Finding Laughter: Is Laughter Needed at Work? (Day 18)
- getting ready for work,
- traveling to work,
- contemplating work,
- and decompressing after work.
“If we spend that much time in that part of our lives, we ought to enjoy it and be energized by it.” Ken Blanchard
And yet, how many folks are disgruntled with work? Complain about it? Dread going? And don’t even give their best efforts because of all the negativity they are surrounded by or express themselves?
“Life is too precious just to be passing through to retirement,” (Stephen Lundin in Fish!)
Perhaps it is time to do something different. Maybe part of the problem is the work-atmosphere. “People like to work in an environment that is fun, energizing, and where they can make a difference,” (Stephen Lundin).
It lists four principles to embrace that will help us enjoy and be energized at work. The most important action is choose your attitude.
“By accepting that you choose your attitude, you demonstrate a level of personal accountability and pro-activity.
“Choosing your attitude and acting like a victim are mutually exclusive.
“Choose to bring your best self to the world and to love the work you do.” Stephen Lundin
I am a Follower of Jesus Christ. And the Bible talks about how we are to do our work: with excellence. And part of that excellence is to have a good attitude.
Below are the 4 principles in bullet form . . .
- One. Choose your attitude – without this foundation the following three ideas are a waste of time.
- Two. Play – we can do this in a respectful manner and still be professionals getting the work done well.
- Three. Make their day – concentrate on helping the customer enjoy their interaction with you.
- Four. Be present – pay attention to only the one in front of you. (put away that cell phone and stop talking to your co-worker)
It is not always easy to make changes in our attitude or actions. But “the risk of doing nothing is probably greater than the risk of acting,” (Stephen Lundin in Fish!).
Another important area to consider is meaning. We all want to do something that has meaning, that can make a difference in the lives of others. But we can’t all do “meaningful” work. Or can we?
“Meaning is not something you stumble across, like the answer to a riddle or a prize in a treasure hunt. Meaning is something . . .
- you build into your life.
- you build it out of your own past,
- out of your affections and loyalties,
- out of the experience of humankind as it is passed on to you,
- out of your own talent and understanding,
- out of the things you believe in,
- out of the things and people you love,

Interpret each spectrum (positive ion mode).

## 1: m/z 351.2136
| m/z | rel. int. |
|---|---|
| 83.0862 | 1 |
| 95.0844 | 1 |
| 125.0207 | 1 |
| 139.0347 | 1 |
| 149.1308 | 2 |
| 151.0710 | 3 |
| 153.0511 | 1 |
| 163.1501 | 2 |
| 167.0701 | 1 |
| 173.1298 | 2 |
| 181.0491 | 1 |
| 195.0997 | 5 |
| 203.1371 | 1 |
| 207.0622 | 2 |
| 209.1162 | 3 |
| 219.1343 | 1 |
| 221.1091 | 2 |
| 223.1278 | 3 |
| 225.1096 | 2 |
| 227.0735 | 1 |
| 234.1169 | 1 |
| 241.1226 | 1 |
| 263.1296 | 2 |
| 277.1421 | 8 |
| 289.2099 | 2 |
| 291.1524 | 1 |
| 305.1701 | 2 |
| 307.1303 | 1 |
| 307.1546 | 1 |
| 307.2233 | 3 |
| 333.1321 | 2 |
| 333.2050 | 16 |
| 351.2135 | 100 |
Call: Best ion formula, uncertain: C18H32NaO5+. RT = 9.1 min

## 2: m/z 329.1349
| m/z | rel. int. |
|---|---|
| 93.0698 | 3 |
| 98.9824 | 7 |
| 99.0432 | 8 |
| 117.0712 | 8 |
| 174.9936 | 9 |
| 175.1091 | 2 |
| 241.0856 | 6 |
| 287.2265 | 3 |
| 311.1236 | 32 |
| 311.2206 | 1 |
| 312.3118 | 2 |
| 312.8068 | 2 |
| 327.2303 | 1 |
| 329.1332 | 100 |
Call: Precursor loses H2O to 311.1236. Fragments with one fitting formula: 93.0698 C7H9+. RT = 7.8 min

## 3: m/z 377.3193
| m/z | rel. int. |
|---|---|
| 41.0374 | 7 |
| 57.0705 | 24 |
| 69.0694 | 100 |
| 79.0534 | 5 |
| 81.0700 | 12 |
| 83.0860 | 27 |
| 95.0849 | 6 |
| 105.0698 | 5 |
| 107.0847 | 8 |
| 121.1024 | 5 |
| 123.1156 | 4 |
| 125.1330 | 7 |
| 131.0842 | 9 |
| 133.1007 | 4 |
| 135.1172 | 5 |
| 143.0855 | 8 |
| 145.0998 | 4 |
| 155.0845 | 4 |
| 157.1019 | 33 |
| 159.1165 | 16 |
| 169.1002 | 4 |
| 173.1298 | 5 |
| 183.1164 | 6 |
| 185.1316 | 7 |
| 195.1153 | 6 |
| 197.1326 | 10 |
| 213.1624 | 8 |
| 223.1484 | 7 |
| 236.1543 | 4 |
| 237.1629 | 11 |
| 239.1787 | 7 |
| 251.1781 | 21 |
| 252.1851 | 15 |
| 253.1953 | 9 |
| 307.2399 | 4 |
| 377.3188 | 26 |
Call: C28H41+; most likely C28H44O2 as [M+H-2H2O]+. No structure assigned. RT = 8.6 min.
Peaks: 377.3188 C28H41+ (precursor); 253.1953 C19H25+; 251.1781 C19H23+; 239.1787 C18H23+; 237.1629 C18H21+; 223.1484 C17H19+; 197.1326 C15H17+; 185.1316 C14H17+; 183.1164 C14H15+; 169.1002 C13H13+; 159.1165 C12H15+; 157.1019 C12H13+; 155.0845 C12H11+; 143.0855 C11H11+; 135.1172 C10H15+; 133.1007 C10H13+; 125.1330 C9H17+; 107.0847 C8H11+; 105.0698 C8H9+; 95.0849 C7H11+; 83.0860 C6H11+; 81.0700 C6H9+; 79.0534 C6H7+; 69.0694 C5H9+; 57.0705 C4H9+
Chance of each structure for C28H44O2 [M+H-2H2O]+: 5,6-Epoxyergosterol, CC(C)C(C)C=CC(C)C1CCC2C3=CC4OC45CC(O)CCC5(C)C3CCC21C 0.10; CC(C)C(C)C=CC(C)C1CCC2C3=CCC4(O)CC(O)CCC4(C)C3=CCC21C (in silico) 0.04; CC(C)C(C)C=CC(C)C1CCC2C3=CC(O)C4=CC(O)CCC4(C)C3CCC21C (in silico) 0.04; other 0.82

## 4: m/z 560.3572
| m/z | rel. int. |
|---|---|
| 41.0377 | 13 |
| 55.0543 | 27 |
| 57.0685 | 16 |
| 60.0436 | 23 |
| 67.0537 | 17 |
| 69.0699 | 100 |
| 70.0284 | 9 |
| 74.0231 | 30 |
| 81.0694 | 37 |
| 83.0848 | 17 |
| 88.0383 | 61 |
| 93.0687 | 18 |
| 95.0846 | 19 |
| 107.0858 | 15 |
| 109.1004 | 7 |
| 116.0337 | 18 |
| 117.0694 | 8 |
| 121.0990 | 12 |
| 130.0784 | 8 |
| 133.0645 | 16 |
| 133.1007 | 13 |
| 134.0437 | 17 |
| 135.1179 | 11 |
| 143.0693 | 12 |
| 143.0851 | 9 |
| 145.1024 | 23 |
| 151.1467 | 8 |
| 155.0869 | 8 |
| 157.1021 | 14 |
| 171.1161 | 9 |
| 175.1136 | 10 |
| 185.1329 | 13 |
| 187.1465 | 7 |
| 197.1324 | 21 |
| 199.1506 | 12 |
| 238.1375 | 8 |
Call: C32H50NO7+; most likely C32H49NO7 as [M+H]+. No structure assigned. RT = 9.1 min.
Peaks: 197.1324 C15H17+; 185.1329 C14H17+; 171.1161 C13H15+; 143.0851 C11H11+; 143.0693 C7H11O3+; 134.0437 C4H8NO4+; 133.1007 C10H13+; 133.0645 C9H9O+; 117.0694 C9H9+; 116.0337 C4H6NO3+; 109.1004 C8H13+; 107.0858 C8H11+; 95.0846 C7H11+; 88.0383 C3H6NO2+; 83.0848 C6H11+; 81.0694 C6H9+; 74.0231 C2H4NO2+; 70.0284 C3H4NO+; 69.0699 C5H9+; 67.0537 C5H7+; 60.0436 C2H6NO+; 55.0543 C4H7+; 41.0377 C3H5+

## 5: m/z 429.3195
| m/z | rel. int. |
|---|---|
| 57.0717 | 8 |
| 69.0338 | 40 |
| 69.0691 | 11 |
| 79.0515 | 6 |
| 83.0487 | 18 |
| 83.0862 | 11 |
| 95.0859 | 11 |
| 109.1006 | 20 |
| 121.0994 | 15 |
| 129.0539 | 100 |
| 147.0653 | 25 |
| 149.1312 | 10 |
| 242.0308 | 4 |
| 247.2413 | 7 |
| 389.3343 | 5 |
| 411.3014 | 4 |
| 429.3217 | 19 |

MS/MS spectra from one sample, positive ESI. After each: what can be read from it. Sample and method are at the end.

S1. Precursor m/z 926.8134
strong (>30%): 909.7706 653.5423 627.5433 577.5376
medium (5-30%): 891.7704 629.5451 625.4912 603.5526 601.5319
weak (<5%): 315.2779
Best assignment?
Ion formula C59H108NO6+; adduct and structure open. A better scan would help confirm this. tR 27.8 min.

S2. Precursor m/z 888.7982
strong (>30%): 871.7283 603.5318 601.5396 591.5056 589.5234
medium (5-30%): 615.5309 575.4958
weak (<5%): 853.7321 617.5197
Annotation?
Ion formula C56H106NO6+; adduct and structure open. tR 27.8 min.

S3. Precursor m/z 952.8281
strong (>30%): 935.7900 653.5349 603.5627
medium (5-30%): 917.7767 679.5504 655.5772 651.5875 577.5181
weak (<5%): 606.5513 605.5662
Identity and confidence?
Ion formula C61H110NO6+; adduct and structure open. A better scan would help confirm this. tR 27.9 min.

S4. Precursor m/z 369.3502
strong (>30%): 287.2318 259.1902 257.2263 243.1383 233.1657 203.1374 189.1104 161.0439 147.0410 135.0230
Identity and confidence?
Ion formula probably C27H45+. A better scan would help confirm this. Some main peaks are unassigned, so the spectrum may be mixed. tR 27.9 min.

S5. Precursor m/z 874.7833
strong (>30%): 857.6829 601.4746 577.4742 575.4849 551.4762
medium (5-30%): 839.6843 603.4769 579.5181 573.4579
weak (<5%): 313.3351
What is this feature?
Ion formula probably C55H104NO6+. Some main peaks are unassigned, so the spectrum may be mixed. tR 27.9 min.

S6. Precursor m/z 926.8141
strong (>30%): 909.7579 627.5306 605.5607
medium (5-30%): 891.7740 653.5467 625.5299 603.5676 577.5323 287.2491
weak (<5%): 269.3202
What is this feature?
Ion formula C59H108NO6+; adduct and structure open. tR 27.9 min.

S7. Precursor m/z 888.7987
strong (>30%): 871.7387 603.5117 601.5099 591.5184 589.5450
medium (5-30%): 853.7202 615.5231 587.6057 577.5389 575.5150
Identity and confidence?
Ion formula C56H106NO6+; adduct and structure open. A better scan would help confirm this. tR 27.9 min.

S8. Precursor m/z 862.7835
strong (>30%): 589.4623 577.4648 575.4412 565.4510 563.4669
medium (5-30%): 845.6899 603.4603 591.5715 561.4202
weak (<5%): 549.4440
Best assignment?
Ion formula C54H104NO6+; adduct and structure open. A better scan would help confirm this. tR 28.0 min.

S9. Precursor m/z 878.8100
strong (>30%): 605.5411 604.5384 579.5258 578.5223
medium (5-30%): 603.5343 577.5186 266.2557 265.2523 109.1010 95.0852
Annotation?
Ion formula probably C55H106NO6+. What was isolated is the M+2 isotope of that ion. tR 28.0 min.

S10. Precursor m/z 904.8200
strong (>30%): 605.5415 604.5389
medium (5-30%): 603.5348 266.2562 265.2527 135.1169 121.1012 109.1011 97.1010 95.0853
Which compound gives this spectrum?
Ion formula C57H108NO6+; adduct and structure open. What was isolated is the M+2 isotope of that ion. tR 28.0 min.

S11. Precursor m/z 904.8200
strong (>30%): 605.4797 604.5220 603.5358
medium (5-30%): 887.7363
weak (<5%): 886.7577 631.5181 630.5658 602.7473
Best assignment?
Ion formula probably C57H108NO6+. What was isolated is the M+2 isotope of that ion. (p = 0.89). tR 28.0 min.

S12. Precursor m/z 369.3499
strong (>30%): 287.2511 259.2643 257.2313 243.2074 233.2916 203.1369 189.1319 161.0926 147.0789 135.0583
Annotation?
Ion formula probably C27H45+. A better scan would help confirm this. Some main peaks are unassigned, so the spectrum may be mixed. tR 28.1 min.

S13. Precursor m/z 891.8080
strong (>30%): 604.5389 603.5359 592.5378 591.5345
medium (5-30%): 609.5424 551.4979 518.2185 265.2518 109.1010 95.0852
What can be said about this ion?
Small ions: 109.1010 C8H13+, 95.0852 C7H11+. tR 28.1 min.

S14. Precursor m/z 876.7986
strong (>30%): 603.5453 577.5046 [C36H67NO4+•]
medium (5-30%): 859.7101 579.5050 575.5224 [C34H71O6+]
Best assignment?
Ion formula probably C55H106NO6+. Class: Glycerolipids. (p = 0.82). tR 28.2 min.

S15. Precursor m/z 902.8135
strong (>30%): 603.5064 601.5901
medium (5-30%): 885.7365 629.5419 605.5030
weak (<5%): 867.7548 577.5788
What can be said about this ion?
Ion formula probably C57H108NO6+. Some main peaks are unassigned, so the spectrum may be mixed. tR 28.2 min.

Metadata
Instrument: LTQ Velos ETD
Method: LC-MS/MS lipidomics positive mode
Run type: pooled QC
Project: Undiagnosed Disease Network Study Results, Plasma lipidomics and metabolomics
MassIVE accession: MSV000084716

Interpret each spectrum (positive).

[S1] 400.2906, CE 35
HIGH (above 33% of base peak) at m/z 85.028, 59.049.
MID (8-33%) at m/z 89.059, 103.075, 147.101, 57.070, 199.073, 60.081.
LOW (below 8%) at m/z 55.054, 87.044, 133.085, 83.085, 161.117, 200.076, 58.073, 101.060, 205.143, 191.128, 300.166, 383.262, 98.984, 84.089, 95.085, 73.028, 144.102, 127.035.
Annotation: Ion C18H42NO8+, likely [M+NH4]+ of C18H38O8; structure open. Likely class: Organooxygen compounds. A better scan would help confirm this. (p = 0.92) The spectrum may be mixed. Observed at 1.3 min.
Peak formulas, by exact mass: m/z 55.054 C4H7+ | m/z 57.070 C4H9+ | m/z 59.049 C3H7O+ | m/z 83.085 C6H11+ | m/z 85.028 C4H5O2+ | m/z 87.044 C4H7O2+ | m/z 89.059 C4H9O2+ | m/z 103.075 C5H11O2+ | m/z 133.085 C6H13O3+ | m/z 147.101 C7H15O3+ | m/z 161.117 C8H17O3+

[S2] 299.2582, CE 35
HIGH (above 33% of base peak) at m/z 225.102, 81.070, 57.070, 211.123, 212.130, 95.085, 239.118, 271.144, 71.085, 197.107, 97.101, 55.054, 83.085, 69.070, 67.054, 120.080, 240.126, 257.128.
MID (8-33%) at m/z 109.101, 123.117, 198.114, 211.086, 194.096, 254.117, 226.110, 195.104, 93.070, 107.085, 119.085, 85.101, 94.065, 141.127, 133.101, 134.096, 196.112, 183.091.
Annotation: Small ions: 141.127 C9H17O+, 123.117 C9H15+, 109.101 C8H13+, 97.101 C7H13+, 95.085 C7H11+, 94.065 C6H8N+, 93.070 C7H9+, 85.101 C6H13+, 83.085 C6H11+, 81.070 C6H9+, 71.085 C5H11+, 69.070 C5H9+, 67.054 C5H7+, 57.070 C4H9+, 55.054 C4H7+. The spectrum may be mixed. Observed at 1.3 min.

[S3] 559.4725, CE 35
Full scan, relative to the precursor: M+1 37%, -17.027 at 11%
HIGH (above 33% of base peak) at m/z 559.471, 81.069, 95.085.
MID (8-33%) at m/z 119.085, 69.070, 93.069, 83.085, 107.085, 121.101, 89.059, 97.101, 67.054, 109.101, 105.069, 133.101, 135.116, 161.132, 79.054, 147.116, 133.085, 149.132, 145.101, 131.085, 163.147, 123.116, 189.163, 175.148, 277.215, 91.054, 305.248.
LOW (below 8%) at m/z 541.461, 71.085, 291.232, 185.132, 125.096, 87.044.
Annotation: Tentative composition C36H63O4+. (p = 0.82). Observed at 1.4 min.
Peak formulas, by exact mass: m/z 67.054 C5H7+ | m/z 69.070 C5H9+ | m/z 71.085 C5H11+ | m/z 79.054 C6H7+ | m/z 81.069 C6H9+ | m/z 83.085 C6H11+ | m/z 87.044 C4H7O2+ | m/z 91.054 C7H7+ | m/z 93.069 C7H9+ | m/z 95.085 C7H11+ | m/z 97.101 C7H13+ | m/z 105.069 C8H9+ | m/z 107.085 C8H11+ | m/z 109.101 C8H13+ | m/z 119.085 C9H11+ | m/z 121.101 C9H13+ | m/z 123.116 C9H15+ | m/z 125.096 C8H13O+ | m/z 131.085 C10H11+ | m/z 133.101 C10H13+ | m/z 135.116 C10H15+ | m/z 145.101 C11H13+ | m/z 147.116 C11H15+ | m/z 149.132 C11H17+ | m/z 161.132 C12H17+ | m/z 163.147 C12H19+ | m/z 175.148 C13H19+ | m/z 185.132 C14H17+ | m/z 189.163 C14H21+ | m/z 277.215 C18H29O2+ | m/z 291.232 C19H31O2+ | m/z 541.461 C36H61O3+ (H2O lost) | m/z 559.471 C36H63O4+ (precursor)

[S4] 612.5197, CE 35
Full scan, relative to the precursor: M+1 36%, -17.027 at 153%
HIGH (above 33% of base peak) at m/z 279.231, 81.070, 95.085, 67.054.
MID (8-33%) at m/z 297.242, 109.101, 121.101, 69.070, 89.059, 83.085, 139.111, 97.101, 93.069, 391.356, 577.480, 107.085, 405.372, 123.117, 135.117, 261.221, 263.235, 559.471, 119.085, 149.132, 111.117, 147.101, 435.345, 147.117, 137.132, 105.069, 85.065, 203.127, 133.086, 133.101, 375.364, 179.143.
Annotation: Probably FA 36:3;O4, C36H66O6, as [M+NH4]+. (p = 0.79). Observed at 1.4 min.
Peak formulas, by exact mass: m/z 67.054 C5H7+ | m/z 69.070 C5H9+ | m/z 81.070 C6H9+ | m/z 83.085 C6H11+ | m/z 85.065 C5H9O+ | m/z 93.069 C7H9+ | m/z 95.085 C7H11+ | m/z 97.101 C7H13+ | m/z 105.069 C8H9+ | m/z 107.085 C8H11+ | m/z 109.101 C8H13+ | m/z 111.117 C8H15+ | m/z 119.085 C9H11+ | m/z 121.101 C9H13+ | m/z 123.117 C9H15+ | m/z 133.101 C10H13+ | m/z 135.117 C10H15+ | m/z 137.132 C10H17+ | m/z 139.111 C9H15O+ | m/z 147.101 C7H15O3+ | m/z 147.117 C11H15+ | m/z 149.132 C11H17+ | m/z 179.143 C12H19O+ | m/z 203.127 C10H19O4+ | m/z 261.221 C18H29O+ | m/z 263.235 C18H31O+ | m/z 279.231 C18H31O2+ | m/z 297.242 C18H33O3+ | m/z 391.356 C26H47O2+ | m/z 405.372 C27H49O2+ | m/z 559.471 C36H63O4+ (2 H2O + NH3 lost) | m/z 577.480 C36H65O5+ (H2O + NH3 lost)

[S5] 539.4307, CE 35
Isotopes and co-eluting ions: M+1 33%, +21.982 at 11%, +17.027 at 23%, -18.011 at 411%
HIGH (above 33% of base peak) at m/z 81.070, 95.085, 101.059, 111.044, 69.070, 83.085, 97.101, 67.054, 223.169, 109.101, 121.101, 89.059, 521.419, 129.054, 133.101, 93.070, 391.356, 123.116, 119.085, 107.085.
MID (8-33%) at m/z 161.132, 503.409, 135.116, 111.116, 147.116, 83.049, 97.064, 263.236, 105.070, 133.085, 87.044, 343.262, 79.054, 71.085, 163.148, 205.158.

- out of the values for which you are willing to sacrifice something.
“The ingredients are there. You are the one who can put them together into that pattern that will be your life.
“Let it be a life that has dignity and meaning for you. If it does, then the particular balance of success or failure is of less account.” John Gardner
SIDE NOTE: Working with the public (restaurant, hotel, utility company, etc) might not seem the most meaningful work to you. But I know that when I get good customer service, it makes my day. And that rep is a VIP to me! And I tell others about it because, unfortunately, good customer service is becoming a rarity.
And on the flip side, when I get bad or even no customer service, I tell others. And I will do ALL I can to NOT frequent that company again.
So people who work in “non-meaningful jobs,” you really need an attitude check. Your work DOES have meaning to your customers. And I am sorry that so many of them are grouchy or don’t think to say, “Thank You.” So I will say it, “Thanks for the excellent way you took care of my request/need. You rock!”
“When levity is used to appropriately ease a burden or relieve tension it is greatly appreciated,” (Mike Myatt).
What does all this have to do with laughter and work? Is it needed? Yes! I think it is needed. I think it makes the workplace a more fun, healthier, more energized and more productive place to be.
It is my contention that laughter (healthy, community-connecting, stress reducing, playful laughter) cannot be part of our work culture if the four principles are not practiced. Some individuals may be laughter-profuse, but the work place as a whole is one of stress, seriousness, illness, and laughter-deficiency.
Watch the TED Talk, The Epidemic of Over-Seriousness. The review for this talk will go live tomorrow.
Your Turn . . .
- Is your work place one of laughter or seriousness?
- What is something you do or can do to increase the amount of play there?
- What is your thought on Lundin’s four principles? Is there one you’d like to concentrate on?
Resources used for this post:
- Fish: A Proven Way To Boost Morale And Improve Resultsby Stephen C. Lundin, Harry Paul, and John Christensen
- Fish! Website and Blog
I am joining 100’s of others at #write31days to write every day in October 2015 on a single topic. My topic is 31 Days of Finding Laughter. I will spend time each day studying laughter to see if I can improve my laughter quotient.
Go here for the landing page which has all the posts in one spot.
Read, learn, and discover with me what this world of laughter is all about and is it all that it’s cracked up to be. And be sure to leave a comment. Talking together will make for a richer, interactive experience for all of us.